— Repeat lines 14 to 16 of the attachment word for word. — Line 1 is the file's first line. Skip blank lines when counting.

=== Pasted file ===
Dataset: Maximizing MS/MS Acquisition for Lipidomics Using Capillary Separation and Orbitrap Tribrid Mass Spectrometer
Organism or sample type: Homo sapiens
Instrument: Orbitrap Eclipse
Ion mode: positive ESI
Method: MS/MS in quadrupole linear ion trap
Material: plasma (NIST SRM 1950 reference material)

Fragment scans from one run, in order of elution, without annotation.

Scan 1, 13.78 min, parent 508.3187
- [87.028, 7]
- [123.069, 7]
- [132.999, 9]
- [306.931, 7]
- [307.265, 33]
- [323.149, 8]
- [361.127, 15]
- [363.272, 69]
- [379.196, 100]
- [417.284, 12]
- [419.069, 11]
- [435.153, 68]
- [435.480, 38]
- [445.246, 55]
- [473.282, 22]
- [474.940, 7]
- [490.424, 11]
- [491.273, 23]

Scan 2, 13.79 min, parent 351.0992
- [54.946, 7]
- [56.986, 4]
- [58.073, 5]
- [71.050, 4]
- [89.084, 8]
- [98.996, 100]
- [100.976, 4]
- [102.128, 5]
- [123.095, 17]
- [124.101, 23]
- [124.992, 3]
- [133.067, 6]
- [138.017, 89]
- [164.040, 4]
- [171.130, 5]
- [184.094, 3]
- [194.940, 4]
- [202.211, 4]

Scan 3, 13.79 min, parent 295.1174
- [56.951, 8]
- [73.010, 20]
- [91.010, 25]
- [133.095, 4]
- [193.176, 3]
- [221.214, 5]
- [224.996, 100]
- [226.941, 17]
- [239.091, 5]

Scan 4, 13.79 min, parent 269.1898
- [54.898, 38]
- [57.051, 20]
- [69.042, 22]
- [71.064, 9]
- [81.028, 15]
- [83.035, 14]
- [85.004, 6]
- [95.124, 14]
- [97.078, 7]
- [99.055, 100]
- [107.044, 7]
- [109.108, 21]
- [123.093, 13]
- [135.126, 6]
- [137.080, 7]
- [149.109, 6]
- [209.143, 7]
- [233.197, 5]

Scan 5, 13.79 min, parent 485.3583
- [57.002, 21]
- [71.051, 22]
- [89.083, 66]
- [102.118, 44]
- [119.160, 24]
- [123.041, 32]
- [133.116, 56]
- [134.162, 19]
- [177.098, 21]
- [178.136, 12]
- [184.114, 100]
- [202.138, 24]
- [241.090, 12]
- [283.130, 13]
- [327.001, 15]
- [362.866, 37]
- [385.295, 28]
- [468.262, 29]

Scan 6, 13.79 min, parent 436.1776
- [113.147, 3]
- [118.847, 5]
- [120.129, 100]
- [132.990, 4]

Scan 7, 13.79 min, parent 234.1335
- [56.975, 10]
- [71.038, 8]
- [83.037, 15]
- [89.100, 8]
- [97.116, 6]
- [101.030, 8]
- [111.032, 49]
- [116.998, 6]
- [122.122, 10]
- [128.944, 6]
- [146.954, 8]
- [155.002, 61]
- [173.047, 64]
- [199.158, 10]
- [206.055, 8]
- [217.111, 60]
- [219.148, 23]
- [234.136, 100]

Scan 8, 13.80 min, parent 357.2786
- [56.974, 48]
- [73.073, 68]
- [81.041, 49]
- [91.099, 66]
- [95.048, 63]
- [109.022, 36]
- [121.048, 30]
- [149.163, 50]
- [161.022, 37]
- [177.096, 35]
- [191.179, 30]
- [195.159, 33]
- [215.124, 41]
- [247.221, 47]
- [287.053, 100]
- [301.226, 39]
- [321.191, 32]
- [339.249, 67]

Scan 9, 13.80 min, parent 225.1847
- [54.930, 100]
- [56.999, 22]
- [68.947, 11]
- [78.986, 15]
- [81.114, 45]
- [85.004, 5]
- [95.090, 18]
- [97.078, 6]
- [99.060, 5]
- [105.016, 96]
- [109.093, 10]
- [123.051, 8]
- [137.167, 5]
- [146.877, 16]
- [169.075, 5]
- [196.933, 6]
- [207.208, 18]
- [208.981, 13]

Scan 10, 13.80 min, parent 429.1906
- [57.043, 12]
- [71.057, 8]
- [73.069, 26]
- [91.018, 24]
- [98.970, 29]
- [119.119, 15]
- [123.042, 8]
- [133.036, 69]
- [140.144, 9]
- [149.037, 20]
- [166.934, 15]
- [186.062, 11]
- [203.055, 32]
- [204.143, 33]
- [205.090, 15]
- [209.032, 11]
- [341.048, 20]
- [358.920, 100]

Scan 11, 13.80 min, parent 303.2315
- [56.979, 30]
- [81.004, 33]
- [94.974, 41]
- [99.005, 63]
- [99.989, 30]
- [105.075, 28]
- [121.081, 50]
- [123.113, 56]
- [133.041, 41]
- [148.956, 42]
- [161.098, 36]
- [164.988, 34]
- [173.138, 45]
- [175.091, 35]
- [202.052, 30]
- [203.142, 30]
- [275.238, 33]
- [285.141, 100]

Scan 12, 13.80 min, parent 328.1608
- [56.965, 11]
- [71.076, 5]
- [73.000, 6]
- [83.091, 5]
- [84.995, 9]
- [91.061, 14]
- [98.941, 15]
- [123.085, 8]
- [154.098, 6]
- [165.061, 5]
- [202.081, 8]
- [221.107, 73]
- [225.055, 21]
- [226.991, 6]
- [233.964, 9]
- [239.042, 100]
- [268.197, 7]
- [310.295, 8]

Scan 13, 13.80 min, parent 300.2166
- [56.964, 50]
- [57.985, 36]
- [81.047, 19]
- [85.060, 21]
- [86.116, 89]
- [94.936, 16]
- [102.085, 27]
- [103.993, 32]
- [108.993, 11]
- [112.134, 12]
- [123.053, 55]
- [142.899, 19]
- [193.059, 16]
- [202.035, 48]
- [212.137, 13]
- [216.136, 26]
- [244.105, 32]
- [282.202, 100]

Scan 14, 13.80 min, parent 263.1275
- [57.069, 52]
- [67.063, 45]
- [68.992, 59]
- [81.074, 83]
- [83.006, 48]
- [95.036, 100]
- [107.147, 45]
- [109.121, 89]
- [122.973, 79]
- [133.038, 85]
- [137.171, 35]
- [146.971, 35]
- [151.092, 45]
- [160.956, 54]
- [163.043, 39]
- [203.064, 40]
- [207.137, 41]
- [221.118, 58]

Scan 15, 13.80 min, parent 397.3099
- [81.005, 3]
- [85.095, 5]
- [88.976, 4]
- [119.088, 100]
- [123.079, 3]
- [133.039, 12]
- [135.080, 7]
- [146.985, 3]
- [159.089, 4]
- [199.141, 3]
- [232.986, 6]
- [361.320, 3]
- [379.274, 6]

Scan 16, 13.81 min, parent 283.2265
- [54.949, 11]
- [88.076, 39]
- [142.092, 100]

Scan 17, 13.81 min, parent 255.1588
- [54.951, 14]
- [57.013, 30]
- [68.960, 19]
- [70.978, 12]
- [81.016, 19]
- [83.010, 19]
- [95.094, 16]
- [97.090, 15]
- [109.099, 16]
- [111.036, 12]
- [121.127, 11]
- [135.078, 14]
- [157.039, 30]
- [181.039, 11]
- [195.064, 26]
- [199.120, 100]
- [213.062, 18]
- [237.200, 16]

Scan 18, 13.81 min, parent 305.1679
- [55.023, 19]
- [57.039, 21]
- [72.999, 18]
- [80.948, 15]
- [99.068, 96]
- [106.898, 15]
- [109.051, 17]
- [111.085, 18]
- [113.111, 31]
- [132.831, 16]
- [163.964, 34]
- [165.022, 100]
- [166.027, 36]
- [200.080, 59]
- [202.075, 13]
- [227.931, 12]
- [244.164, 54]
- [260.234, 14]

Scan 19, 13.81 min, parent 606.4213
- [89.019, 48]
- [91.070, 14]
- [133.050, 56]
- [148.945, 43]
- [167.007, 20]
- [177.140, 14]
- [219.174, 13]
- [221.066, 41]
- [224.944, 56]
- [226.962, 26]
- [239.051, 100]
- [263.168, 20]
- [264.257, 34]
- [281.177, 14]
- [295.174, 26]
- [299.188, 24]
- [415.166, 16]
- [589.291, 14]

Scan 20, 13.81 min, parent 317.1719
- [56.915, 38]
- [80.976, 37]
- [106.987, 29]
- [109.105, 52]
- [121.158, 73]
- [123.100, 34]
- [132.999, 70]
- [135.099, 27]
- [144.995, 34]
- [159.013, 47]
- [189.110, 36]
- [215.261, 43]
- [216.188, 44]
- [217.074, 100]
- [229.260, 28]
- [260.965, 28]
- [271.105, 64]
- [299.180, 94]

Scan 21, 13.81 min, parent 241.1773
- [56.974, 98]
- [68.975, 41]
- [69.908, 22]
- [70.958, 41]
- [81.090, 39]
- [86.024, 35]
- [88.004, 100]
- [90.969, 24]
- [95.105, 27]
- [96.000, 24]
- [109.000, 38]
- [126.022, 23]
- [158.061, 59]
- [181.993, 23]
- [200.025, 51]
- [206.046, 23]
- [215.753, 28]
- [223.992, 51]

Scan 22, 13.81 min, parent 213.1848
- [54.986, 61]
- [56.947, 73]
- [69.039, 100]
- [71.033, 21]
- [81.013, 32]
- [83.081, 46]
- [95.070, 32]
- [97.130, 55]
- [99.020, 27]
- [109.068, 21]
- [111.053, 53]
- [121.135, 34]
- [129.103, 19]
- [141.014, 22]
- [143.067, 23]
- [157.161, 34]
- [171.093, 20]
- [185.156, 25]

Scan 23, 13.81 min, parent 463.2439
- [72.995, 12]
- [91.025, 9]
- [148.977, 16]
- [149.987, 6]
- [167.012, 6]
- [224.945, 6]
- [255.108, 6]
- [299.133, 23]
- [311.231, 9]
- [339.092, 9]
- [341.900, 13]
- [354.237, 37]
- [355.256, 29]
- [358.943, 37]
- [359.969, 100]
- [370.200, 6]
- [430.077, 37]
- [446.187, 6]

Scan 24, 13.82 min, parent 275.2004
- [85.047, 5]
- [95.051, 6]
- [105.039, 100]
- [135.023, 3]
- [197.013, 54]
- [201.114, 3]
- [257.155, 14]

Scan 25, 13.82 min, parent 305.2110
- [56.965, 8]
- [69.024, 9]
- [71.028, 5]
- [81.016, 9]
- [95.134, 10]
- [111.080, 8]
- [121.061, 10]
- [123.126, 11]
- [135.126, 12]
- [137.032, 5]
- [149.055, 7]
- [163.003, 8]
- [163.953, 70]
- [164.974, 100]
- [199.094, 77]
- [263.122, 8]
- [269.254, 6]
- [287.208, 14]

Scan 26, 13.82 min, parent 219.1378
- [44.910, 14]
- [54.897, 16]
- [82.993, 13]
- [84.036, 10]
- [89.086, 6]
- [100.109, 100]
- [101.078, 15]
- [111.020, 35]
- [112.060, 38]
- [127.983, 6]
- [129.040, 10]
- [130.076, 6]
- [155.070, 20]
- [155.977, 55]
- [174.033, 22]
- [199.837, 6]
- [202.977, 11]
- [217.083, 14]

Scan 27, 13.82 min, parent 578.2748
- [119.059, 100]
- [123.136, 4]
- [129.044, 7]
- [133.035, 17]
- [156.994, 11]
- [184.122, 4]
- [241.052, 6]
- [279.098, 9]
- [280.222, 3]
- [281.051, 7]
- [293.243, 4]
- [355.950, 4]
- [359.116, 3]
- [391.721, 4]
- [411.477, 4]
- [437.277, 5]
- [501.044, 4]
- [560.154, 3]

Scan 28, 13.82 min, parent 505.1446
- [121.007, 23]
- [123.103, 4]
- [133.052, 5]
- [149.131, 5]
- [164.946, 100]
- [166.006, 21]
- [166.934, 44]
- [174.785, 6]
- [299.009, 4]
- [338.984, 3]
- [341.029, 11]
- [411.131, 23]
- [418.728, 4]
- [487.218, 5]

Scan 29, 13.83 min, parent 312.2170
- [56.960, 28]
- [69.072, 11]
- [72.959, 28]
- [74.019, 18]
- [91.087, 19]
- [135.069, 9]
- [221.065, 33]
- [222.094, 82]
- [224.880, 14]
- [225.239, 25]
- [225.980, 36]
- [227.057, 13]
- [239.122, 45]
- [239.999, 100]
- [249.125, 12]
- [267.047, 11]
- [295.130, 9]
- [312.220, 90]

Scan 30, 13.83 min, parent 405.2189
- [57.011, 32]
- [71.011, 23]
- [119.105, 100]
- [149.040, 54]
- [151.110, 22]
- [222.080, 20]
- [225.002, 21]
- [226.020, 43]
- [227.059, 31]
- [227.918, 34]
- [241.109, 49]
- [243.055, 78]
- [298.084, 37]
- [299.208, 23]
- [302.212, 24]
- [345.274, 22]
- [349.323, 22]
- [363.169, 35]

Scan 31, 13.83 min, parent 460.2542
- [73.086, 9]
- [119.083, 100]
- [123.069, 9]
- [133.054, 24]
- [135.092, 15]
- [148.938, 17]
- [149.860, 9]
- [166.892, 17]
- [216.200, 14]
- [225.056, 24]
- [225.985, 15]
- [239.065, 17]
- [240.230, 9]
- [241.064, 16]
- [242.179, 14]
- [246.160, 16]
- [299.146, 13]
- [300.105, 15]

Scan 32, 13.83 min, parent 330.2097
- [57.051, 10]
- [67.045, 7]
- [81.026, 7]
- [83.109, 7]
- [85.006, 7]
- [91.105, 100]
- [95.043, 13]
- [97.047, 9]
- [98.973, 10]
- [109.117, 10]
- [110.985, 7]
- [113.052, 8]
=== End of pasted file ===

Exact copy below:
- [323.149, 8]
- [361.127, 15]
- [363.272, 69]